The Process Version has changed with Lightroom Classic CC. The original process version is now renamed Version 1 (2003) and was inherited from ACR. We've had two other process changes over the history of Lightroom/ACR, now labeled Version 2 (2010) and Version 3 (2012). Yes, that means that the new version is Version 4 (Current).

What's this mean? 

In previous version changes we sometimes got color and tonal value changes. This time around the change is mostly to accommodate a new feature and provide better performance in some underlying technologies used by things like the Noise Reduction settings.

The new feature is Range Mask. This new tool gives you ability to change Graduated Filter, Radial Filter, and Adjustment Brushes so that they effect only Color or Luminance values. It's funny how convoluted this new feature is compared to the way the old Nik control points, but you get similar impacts across the tools Range Mask works with.

Plenty of small changes and features exist in Lightroom Classic CC, but I'll leave them for you to find during exploration. Lightroom Classic CC also gets the previous ACR camera support, plus: ACR was updated to version 10 today, and both it and Lightroom Classic CC get Canon EOS M100, Fujifilm X-E3, Olympus EM-10 Mark III, Sony RX0 and RX10 Mark IV support. 12 third party lenses were added for Canon lens profiles, and 5 were added for Nikon. The Sony 100-400mm FE is now profiled both with and without the TCs. Likewise, the DNG Converter also updates to version 10.

Which brings us to the question mark and reason for the headline: Lightroom CC. 

Wait, what?

bythom adobe lightroomcc

Yes, there's another new version of Lightroom (also included in the Photography bundle, but available separately for US$9.99 month, and it comes with cloud storage space of 1TB at that price).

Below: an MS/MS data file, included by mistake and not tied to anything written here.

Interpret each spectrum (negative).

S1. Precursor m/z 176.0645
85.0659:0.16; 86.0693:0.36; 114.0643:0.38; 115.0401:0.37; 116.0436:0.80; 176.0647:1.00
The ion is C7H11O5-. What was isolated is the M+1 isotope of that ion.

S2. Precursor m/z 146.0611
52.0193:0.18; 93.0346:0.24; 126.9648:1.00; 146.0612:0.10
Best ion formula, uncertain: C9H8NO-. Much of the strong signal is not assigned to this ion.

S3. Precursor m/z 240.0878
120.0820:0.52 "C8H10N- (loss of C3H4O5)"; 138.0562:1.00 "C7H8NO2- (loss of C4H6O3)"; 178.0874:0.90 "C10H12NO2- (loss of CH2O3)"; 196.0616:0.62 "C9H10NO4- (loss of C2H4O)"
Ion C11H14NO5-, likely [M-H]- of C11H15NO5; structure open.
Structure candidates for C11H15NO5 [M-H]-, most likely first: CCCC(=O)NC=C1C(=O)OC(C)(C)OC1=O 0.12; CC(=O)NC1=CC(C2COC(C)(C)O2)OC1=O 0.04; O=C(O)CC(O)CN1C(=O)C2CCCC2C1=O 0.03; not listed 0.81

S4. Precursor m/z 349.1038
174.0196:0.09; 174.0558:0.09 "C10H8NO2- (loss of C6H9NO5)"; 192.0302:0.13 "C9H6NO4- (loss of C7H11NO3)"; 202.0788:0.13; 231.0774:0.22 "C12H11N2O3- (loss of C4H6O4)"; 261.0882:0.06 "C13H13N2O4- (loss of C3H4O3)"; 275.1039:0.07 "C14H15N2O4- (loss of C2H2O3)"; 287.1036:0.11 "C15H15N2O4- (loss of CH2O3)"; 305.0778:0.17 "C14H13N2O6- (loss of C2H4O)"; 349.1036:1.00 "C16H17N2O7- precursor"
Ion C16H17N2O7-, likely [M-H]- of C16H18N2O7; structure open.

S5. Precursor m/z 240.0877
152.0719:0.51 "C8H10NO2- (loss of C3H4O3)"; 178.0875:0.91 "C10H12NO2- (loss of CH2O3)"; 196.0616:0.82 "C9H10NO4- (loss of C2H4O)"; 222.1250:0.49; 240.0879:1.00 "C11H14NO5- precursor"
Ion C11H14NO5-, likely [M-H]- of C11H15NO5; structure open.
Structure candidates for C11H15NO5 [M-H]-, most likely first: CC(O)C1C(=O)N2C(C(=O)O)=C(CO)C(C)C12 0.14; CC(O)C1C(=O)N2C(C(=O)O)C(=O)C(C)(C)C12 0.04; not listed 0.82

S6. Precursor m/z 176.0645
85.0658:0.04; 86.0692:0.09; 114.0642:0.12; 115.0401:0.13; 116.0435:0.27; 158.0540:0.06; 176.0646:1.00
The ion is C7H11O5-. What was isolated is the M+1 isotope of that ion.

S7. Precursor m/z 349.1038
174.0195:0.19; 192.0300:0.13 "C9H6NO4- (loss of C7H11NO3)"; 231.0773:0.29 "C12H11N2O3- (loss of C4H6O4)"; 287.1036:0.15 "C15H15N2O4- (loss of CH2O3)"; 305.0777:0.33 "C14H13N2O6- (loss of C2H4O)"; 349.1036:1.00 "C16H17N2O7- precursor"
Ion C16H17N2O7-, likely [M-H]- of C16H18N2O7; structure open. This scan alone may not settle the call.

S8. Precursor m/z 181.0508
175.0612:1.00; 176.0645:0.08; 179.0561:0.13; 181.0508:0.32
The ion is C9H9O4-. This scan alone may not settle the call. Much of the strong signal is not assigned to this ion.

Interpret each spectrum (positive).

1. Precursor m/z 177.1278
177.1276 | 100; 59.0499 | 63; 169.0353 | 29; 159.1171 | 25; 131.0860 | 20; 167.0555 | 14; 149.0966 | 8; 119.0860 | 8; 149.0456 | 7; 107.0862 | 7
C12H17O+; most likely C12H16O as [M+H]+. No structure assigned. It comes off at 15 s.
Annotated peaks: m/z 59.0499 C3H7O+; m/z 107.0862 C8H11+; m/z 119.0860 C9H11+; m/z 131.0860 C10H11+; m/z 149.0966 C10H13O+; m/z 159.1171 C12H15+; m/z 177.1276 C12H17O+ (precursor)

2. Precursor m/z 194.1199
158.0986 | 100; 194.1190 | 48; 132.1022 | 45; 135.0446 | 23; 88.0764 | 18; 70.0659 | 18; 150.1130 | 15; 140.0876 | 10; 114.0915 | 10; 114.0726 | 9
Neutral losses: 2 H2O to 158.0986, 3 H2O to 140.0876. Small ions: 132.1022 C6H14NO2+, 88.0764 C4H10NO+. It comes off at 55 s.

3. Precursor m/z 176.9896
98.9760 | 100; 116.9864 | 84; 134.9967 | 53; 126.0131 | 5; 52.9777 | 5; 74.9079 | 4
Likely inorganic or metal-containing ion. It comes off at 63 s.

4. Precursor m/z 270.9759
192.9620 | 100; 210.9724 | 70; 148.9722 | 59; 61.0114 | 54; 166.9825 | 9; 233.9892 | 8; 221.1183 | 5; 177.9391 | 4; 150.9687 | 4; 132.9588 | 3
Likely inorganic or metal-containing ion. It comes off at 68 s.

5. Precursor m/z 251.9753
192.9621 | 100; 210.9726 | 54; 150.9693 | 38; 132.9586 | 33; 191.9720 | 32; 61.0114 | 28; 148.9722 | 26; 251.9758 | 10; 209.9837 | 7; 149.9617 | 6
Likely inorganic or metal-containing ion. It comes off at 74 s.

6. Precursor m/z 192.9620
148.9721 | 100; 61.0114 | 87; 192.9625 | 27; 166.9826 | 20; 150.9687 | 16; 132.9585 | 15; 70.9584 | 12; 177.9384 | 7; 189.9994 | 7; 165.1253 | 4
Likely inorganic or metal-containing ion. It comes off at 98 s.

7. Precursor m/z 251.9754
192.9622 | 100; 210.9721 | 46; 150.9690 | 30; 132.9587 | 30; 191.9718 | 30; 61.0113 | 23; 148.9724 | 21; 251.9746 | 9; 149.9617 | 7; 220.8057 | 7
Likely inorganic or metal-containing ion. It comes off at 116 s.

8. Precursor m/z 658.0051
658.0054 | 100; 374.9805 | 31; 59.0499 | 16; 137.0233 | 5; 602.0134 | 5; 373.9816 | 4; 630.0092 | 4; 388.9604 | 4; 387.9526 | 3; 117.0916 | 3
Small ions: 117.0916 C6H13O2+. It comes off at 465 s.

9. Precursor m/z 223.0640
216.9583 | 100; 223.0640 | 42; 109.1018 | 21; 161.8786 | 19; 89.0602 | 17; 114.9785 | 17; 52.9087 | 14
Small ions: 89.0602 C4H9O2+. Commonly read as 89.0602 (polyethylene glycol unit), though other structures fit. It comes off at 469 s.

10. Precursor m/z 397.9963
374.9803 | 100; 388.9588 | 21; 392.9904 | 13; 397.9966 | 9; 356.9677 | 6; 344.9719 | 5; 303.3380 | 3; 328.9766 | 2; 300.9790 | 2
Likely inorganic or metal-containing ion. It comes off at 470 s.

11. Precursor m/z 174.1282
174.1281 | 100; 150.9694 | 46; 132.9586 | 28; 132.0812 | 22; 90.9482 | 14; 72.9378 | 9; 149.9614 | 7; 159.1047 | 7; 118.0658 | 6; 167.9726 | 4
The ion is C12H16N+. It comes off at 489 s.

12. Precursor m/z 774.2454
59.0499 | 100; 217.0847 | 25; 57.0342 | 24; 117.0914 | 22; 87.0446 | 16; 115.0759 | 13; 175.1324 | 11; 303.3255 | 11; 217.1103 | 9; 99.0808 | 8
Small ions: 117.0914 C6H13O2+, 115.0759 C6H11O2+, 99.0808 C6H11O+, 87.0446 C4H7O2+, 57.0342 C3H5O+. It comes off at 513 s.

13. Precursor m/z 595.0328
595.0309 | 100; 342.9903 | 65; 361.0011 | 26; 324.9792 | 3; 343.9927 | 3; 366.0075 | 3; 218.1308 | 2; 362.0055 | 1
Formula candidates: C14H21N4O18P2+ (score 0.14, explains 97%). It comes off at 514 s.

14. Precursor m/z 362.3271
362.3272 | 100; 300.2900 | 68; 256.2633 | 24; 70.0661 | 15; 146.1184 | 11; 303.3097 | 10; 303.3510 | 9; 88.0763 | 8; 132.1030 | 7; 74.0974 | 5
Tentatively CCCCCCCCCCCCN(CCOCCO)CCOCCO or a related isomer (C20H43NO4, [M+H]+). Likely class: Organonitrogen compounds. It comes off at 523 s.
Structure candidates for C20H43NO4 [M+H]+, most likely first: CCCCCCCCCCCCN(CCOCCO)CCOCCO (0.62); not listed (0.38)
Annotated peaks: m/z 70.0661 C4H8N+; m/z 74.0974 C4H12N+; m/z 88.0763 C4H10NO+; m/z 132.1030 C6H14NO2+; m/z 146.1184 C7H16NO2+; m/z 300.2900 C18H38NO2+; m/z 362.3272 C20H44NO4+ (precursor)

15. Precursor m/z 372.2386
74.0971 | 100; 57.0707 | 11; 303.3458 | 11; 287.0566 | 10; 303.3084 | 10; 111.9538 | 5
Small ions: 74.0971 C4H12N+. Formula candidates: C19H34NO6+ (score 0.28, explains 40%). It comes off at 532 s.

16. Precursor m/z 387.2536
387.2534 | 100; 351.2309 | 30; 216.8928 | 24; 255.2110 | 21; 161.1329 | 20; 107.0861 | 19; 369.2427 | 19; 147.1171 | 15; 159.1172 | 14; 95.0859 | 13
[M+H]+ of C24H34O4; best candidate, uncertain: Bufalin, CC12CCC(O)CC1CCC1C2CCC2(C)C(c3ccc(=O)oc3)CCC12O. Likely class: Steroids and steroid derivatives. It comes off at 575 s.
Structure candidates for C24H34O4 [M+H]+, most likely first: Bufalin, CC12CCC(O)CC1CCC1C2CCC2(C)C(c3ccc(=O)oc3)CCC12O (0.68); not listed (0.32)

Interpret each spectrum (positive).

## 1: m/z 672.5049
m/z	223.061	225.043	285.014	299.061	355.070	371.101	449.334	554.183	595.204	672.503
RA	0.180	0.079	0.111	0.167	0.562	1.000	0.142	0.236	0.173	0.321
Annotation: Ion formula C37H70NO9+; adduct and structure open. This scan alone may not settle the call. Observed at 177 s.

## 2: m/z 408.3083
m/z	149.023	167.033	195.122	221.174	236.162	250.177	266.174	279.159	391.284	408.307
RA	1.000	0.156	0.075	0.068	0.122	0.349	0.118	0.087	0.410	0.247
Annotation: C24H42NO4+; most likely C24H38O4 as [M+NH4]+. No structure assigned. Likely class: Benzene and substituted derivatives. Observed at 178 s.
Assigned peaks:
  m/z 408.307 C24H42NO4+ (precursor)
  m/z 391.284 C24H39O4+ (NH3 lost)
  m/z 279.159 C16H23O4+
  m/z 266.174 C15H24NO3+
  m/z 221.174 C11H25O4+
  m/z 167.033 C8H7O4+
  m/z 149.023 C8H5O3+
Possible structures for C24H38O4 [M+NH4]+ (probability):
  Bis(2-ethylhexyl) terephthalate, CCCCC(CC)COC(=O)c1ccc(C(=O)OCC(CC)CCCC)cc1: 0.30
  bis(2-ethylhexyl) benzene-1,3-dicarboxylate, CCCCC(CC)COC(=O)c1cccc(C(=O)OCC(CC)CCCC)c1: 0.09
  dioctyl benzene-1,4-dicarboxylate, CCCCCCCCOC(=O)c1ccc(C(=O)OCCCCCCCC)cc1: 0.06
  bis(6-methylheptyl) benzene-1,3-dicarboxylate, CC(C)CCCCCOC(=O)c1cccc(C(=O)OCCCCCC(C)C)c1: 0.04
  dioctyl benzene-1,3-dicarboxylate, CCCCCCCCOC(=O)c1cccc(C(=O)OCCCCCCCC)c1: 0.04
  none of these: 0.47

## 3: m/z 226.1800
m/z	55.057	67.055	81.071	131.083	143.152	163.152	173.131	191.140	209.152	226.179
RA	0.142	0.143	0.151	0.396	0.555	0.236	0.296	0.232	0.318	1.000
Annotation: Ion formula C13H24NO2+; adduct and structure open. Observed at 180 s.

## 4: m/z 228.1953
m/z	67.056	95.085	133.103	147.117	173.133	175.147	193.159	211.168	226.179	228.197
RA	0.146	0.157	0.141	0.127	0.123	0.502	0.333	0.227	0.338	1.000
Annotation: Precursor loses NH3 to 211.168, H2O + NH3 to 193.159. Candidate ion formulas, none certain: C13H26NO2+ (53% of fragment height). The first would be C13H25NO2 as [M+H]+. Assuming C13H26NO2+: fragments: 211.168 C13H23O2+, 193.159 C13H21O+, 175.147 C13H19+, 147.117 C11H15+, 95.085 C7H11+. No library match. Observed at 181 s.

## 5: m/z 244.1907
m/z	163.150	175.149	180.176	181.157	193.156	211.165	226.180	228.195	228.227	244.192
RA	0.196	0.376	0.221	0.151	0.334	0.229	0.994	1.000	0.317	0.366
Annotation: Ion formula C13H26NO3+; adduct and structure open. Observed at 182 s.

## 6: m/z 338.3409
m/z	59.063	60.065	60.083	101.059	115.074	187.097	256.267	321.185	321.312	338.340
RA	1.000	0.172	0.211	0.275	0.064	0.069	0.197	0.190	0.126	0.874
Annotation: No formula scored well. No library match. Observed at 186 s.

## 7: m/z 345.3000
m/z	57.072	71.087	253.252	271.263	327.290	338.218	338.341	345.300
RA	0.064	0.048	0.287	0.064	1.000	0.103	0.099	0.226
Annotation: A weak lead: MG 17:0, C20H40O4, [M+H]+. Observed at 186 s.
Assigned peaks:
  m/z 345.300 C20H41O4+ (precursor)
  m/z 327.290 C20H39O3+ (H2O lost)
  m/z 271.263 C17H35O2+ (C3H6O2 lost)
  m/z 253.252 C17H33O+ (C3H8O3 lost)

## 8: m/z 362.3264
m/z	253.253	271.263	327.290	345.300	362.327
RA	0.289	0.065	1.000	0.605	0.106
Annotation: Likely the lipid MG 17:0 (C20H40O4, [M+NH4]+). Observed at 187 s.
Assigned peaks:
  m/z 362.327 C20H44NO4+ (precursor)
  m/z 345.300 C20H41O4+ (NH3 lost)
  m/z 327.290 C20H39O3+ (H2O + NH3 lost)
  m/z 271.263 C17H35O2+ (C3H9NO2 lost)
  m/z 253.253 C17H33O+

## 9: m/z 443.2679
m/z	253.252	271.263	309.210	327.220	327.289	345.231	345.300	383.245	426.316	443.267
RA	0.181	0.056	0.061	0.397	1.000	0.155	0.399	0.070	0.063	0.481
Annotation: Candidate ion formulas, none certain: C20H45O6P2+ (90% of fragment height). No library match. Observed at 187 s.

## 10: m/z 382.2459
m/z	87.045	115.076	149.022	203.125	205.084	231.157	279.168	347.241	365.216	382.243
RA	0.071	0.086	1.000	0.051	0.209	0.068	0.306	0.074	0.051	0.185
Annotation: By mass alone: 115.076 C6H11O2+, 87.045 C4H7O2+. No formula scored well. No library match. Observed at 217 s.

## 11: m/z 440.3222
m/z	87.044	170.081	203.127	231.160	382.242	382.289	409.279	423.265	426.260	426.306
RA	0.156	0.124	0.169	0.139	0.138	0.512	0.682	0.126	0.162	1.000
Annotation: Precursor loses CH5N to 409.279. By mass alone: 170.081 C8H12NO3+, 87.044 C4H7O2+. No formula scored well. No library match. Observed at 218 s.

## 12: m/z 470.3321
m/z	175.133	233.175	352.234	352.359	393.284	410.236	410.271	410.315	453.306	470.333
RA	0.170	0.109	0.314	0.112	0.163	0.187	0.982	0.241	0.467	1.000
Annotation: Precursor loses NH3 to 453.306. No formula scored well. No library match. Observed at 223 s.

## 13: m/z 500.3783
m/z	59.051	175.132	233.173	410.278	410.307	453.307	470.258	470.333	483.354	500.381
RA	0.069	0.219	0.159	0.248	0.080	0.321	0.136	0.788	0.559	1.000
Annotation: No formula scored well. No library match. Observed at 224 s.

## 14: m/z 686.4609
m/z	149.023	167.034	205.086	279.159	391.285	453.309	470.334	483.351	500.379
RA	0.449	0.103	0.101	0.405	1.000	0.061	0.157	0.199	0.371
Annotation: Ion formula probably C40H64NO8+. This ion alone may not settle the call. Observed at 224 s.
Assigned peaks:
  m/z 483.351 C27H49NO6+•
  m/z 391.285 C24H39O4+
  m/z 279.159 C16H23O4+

In essence, Lightroom CC is the desktop version of Lightroom Mobile. This product is the next generation of what we've seen in Lightroom Mobile, only targeted to Windows and Macintosh users. The user interface is simplified, as it really just has Catalog and Develop functions. 

The key difference here is that your images are in the cloud, and everything synced to those images in the cloud benefits from the alterations you make in Lightroom CC. You can even switch between Lightroom Mobile and Lightroom CC mid-process of editing an image, and the changes are reflected on both platforms. 

I'm worried a bit about Lightroom CC. Clearly Adobe, Apple, and Google all want us to store our photos on their server and run their software on those images from any device (in the case of Apple, any iOS or Mac device). The implication in Lightroom CC is that someday Lightroom Classic CC is not the priority at Adobe. It might not happen for a long time, but I can see Adobe shifting emphasis on new abilities from Classic CC to CC at some point, in order to consolidate their position in the cloud.

You can see this already on Adobe's site. Go ahead, try to find details on Lightroom Classic CC. The "Lightroom" product position takes you to Lightroom CC ;~). Moreover, everywhere you can get to a Lightroom Classic CC page on the site, you'll see "the future of photography...Lightroom CC" and be offered to learn more, which takes you to the Lightroom CC pages and information. The Adobe press releases all mostly identify Lightroom CC as the big takeaway.